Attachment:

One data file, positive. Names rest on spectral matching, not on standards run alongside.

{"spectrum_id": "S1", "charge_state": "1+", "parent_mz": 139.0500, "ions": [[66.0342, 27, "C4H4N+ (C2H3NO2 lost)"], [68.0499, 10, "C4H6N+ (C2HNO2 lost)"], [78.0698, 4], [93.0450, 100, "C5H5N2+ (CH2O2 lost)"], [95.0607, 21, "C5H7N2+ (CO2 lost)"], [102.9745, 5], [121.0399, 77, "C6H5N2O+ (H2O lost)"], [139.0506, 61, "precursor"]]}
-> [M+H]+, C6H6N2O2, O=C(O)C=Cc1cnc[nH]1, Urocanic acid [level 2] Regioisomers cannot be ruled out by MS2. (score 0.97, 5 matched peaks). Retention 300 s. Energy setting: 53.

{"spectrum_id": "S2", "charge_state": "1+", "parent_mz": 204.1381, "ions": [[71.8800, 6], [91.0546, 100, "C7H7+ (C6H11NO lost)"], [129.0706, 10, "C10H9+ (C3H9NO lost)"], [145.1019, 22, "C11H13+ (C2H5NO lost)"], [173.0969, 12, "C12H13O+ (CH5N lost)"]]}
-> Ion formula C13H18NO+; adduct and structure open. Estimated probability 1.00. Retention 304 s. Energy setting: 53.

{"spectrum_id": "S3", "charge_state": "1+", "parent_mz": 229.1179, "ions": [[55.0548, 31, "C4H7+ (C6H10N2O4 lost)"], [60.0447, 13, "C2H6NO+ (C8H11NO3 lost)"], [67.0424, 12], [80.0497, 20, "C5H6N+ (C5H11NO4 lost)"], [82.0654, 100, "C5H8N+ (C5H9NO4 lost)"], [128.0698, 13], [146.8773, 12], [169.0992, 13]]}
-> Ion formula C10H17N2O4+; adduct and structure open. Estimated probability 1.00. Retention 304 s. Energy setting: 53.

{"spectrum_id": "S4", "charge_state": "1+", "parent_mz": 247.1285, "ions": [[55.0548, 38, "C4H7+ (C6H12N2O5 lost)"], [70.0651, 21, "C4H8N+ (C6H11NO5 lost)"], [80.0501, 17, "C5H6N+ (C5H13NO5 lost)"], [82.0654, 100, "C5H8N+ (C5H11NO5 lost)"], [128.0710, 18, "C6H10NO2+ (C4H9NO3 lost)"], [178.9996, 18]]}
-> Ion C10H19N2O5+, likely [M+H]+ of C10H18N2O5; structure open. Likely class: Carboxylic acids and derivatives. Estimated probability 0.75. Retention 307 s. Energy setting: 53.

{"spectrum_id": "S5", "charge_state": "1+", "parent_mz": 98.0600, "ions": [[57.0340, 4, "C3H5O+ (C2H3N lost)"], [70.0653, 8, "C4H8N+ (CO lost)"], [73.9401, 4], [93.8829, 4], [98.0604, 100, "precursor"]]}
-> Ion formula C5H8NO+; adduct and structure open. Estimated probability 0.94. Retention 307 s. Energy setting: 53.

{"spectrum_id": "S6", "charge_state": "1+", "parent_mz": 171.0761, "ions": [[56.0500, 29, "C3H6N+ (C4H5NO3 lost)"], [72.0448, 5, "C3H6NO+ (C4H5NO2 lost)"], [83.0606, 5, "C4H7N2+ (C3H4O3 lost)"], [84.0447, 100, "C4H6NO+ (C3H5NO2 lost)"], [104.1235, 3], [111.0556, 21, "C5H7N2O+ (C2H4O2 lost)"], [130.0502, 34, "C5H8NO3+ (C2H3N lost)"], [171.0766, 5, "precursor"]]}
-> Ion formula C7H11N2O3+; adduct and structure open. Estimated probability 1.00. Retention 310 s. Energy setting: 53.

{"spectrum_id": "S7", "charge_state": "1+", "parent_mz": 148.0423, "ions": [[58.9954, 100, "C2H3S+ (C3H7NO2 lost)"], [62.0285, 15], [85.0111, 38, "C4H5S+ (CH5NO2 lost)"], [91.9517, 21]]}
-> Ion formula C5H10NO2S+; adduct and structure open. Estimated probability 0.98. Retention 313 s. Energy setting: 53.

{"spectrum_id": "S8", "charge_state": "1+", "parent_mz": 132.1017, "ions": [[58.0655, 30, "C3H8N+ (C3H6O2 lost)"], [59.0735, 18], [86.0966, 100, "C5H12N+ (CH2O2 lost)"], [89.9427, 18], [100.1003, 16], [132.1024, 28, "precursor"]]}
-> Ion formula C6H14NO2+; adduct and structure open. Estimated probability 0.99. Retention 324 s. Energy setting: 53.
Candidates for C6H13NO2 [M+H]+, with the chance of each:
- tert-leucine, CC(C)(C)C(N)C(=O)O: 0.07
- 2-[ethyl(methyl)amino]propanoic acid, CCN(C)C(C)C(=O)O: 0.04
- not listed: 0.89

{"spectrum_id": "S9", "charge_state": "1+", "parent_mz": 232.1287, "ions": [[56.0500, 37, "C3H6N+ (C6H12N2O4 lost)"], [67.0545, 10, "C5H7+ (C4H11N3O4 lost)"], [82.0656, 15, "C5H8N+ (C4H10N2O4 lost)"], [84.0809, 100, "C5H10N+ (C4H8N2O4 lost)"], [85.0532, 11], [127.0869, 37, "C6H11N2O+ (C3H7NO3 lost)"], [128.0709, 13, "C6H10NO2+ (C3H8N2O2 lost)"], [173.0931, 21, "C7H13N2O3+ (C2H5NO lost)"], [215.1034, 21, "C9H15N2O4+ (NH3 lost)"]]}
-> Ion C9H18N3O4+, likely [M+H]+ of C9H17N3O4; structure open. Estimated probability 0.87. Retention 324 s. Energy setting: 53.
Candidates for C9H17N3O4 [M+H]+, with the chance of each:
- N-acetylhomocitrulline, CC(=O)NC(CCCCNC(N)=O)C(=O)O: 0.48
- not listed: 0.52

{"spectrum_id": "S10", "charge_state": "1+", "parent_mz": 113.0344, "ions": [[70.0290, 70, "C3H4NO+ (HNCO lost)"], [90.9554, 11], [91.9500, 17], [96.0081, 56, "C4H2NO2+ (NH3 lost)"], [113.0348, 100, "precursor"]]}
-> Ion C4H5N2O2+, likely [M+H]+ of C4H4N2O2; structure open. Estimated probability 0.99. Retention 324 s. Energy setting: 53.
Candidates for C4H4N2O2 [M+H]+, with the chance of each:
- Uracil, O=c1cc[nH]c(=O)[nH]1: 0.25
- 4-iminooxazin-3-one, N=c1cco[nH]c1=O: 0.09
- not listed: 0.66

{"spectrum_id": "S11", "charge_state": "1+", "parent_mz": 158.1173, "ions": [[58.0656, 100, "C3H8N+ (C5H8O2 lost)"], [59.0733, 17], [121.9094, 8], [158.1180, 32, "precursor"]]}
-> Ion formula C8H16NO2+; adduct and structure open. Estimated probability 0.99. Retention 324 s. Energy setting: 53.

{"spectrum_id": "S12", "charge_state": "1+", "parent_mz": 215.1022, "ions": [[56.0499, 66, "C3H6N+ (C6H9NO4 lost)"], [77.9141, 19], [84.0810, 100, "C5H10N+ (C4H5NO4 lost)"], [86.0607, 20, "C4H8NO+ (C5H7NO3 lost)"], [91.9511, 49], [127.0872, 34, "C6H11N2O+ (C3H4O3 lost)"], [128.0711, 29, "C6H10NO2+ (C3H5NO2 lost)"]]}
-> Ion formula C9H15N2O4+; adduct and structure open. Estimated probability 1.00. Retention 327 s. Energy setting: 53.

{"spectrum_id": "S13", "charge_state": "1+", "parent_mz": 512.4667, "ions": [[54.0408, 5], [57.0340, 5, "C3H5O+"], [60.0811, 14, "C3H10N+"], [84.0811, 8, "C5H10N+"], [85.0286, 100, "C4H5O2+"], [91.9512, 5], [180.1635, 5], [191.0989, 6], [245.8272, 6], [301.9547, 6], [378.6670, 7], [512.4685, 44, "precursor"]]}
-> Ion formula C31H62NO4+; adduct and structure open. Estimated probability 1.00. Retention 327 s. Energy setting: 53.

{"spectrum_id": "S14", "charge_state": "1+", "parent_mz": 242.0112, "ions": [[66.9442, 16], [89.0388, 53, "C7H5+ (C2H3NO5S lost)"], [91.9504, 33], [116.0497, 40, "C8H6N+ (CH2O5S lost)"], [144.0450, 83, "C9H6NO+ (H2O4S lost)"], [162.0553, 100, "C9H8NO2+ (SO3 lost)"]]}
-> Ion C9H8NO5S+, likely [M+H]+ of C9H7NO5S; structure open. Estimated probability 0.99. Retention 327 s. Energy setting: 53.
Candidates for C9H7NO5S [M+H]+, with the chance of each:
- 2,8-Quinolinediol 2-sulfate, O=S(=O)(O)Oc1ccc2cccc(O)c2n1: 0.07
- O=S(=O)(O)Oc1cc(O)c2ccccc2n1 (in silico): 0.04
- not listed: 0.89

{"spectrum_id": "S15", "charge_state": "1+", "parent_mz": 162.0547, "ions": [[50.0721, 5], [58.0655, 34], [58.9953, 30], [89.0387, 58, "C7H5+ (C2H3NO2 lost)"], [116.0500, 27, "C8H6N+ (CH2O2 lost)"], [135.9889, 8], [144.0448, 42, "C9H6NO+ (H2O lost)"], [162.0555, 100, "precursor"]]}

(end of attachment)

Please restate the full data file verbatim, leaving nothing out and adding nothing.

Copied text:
One data file, positive. Names rest on spectral matching, not on standards run alongside.

{"spectrum_id": "S1", "charge_state": "1+", "parent_mz": 139.0500, "ions": [[66.0342, 27, "C4H4N+ (C2H3NO2 lost)"], [68.0499, 10, "C4H6N+ (C2HNO2 lost)"], [78.0698, 4], [93.0450, 100, "C5H5N2+ (CH2O2 lost)"], [95.0607, 21, "C5H7N2+ (CO2 lost)"], [102.9745, 5], [121.0399, 77, "C6H5N2O+ (H2O lost)"], [139.0506, 61, "precursor"]]}
-> [M+H]+, C6H6N2O2, O=C(O)C=Cc1cnc[nH]1, Urocanic acid [level 2] Regioisomers cannot be ruled out by MS2. (score 0.97, 5 matched peaks). Retention 300 s. Energy setting: 53.

{"spectrum_id": "S2", "charge_state": "1+", "parent_mz": 204.1381, "ions": [[71.8800, 6], [91.0546, 100, "C7H7+ (C6H11NO lost)"], [129.0706, 10, "C10H9+ (C3H9NO lost)"], [145.1019, 22, "C11H13+ (C2H5NO lost)"], [173.0969, 12, "C12H13O+ (CH5N lost)"]]}
-> Ion formula C13H18NO+; adduct and structure open. Estimated probability 1.00. Retention 304 s. Energy setting: 53.

{"spectrum_id": "S3", "charge_state": "1+", "parent_mz": 229.1179, "ions": [[55.0548, 31, "C4H7+ (C6H10N2O4 lost)"], [60.0447, 13, "C2H6NO+ (C8H11NO3 lost)"], [67.0424, 12], [80.0497, 20, "C5H6N+ (C5H11NO4 lost)"], [82.0654, 100, "C5H8N+ (C5H9NO4 lost)"], [128.0698, 13], [146.8773, 12], [169.0992, 13]]}
-> Ion formula C10H17N2O4+; adduct and structure open. Estimated probability 1.00. Retention 304 s. Energy setting: 53.

{"spectrum_id": "S4", "charge_state": "1+", "parent_mz": 247.1285, "ions": [[55.0548, 38, "C4H7+ (C6H12N2O5 lost)"], [70.0651, 21, "C4H8N+ (C6H11NO5 lost)"], [80.0501, 17, "C5H6N+ (C5H13NO5 lost)"], [82.0654, 100, "C5H8N+ (C5H11NO5 lost)"], [128.0710, 18, "C6H10NO2+ (C4H9NO3 lost)"], [178.9996, 18]]}
-> Ion C10H19N2O5+, likely [M+H]+ of C10H18N2O5; structure open. Likely class: Carboxylic acids and derivatives. Estimated probability 0.75. Retention 307 s. Energy setting: 53.

{"spectrum_id": "S5", "charge_state": "1+", "parent_mz": 98.0600, "ions": [[57.0340, 4, "C3H5O+ (C2H3N lost)"], [70.0653, 8, "C4H8N+ (CO lost)"], [73.9401, 4], [93.8829, 4], [98.0604, 100, "precursor"]]}
-> Ion formula C5H8NO+; adduct and structure open. Estimated probability 0.94. Retention 307 s. Energy setting: 53.

{"spectrum_id": "S6", "charge_state": "1+", "parent_mz": 171.0761, "ions": [[56.0500, 29, "C3H6N+ (C4H5NO3 lost)"], [72.0448, 5, "C3H6NO+ (C4H5NO2 lost)"], [83.0606, 5, "C4H7N2+ (C3H4O3 lost)"], [84.0447, 100, "C4H6NO+ (C3H5NO2 lost)"], [104.1235, 3], [111.0556, 21, "C5H7N2O+ (C2H4O2 lost)"], [130.0502, 34, "C5H8NO3+ (C2H3N lost)"], [171.0766, 5, "precursor"]]}
-> Ion formula C7H11N2O3+; adduct and structure open. Estimated probability 1.00. Retention 310 s. Energy setting: 53.

{"spectrum_id": "S7", "charge_state": "1+", "parent_mz": 148.0423, "ions": [[58.9954, 100, "C2H3S+ (C3H7NO2 lost)"], [62.0285, 15], [85.0111, 38, "C4H5S+ (CH5NO2 lost)"], [91.9517, 21]]}
-> Ion formula C5H10NO2S+; adduct and structure open. Estimated probability 0.98. Retention 313 s. Energy setting: 53.

{"spectrum_id": "S8", "charge_state": "1+", "parent_mz": 132.1017, "ions": [[58.0655, 30, "C3H8N+ (C3H6O2 lost)"], [59.0735, 18], [86.0966, 100, "C5H12N+ (CH2O2 lost)"], [89.9427, 18], [100.1003, 16], [132.1024, 28, "precursor"]]}
-> Ion formula C6H14NO2+; adduct and structure open. Estimated probability 0.99. Retention 324 s. Energy setting: 53.
Candidates for C6H13NO2 [M+H]+, with the chance of each:
- tert-leucine, CC(C)(C)C(N)C(=O)O: 0.07
- 2-[ethyl(methyl)amino]propanoic acid, CCN(C)C(C)C(=O)O: 0.04
- not listed: 0.89

{"spectrum_id": "S9", "charge_state": "1+", "parent_mz": 232.1287, "ions": [[56.0500, 37, "C3H6N+ (C6H12N2O4 lost)"], [67.0545, 10, "C5H7+ (C4H11N3O4 lost)"], [82.0656, 15, "C5H8N+ (C4H10N2O4 lost)"], [84.0809, 100, "C5H10N+ (C4H8N2O4 lost)"], [85.0532, 11], [127.0869, 37, "C6H11N2O+ (C3H7NO3 lost)"], [128.0709, 13, "C6H10NO2+ (C3H8N2O2 lost)"], [173.0931, 21, "C7H13N2O3+ (C2H5NO lost)"], [215.1034, 21, "C9H15N2O4+ (NH3 lost)"]]}
-> Ion C9H18N3O4+, likely [M+H]+ of C9H17N3O4; structure open. Estimated probability 0.87. Retention 324 s. Energy setting: 53.
Candidates for C9H17N3O4 [M+H]+, with the chance of each:
- N-acetylhomocitrulline, CC(=O)NC(CCCCNC(N)=O)C(=O)O: 0.48
- not listed: 0.52

{"spectrum_id": "S10", "charge_state": "1+", "parent_mz": 113.0344, "ions": [[70.0290, 70, "C3H4NO+ (HNCO lost)"], [90.9554, 11], [91.9500, 17], [96.0081, 56, "C4H2NO2+ (NH3 lost)"], [113.0348, 100, "precursor"]]}
-> Ion C4H5N2O2+, likely [M+H]+ of C4H4N2O2; structure open. Estimated probability 0.99. Retention 324 s. Energy setting: 53.
Candidates for C4H4N2O2 [M+H]+, with the chance of each:
- Uracil, O=c1cc[nH]c(=O)[nH]1: 0.25
- 4-iminooxazin-3-one, N=c1cco[nH]c1=O: 0.09
- not listed: 0.66

{"spectrum_id": "S11", "charge_state": "1+", "parent_mz": 158.1173, "ions": [[58.0656, 100, "C3H8N+ (C5H8O2 lost)"], [59.0733, 17], [121.9094, 8], [158.1180, 32, "precursor"]]}
-> Ion formula C8H16NO2+; adduct and structure open. Estimated probability 0.99. Retention 324 s. Energy setting: 53.

{"spectrum_id": "S12", "charge_state": "1+", "parent_mz": 215.1022, "ions": [[56.0499, 66, "C3H6N+ (C6H9NO4 lost)"], [77.9141, 19], [84.0810, 100, "C5H10N+ (C4H5NO4 lost)"], [86.0607, 20, "C4H8NO+ (C5H7NO3 lost)"], [91.9511, 49], [127.0872, 34, "C6H11N2O+ (C3H4O3 lost)"], [128.0711, 29, "C6H10NO2+ (C3H5NO2 lost)"]]}
-> Ion formula C9H15N2O4+; adduct and structure open. Estimated probability 1.00. Retention 327 s. Energy setting: 53.

{"spectrum_id": "S13", "charge_state": "1+", "parent_mz": 512.4667, "ions": [[54.0408, 5], [57.0340, 5, "C3H5O+"], [60.0811, 14, "C3H10N+"], [84.0811, 8, "C5H10N+"], [85.0286, 100, "C4H5O2+"], [91.9512, 5], [180.1635, 5], [191.0989, 6], [245.8272, 6], [301.9547, 6], [378.6670, 7], [512.4685, 44, "precursor"]]}
-> Ion formula C31H62NO4+; adduct and structure open. Estimated probability 1.00. Retention 327 s. Energy setting: 53.

{"spectrum_id": "S14", "charge_state": "1+", "parent_mz": 242.0112, "ions": [[66.9442, 16], [89.0388, 53, "C7H5+ (C2H3NO5S lost)"], [91.9504, 33], [116.0497, 40, "C8H6N+ (CH2O5S lost)"], [144.0450, 83, "C9H6NO+ (H2O4S lost)"], [162.0553, 100, "C9H8NO2+ (SO3 lost)"]]}
-> Ion C9H8NO5S+, likely [M+H]+ of C9H7NO5S; structure open. Estimated probability 0.99. Retention 327 s. Energy setting: 53.
Candidates for C9H7NO5S [M+H]+, with the chance of each:
- 2,8-Quinolinediol 2-sulfate, O=S(=O)(O)Oc1ccc2cccc(O)c2n1: 0.07
- O=S(=O)(O)Oc1cc(O)c2ccccc2n1 (in silico): 0.04
- not listed: 0.89

{"spectrum_id": "S15", "charge_state": "1+", "parent_mz": 162.0547, "ions": [[50.0721, 5], [58.0655, 34], [58.9953, 30], [89.0387, 58, "C7H5+ (C2H3NO2 lost)"], [116.0500, 27, "C8H6N+ (CH2O2 lost)"], [135.9889, 8], [144.0448, 42, "C9H6NO+ (H2O lost)"], [162.0555, 100, "precursor"]]}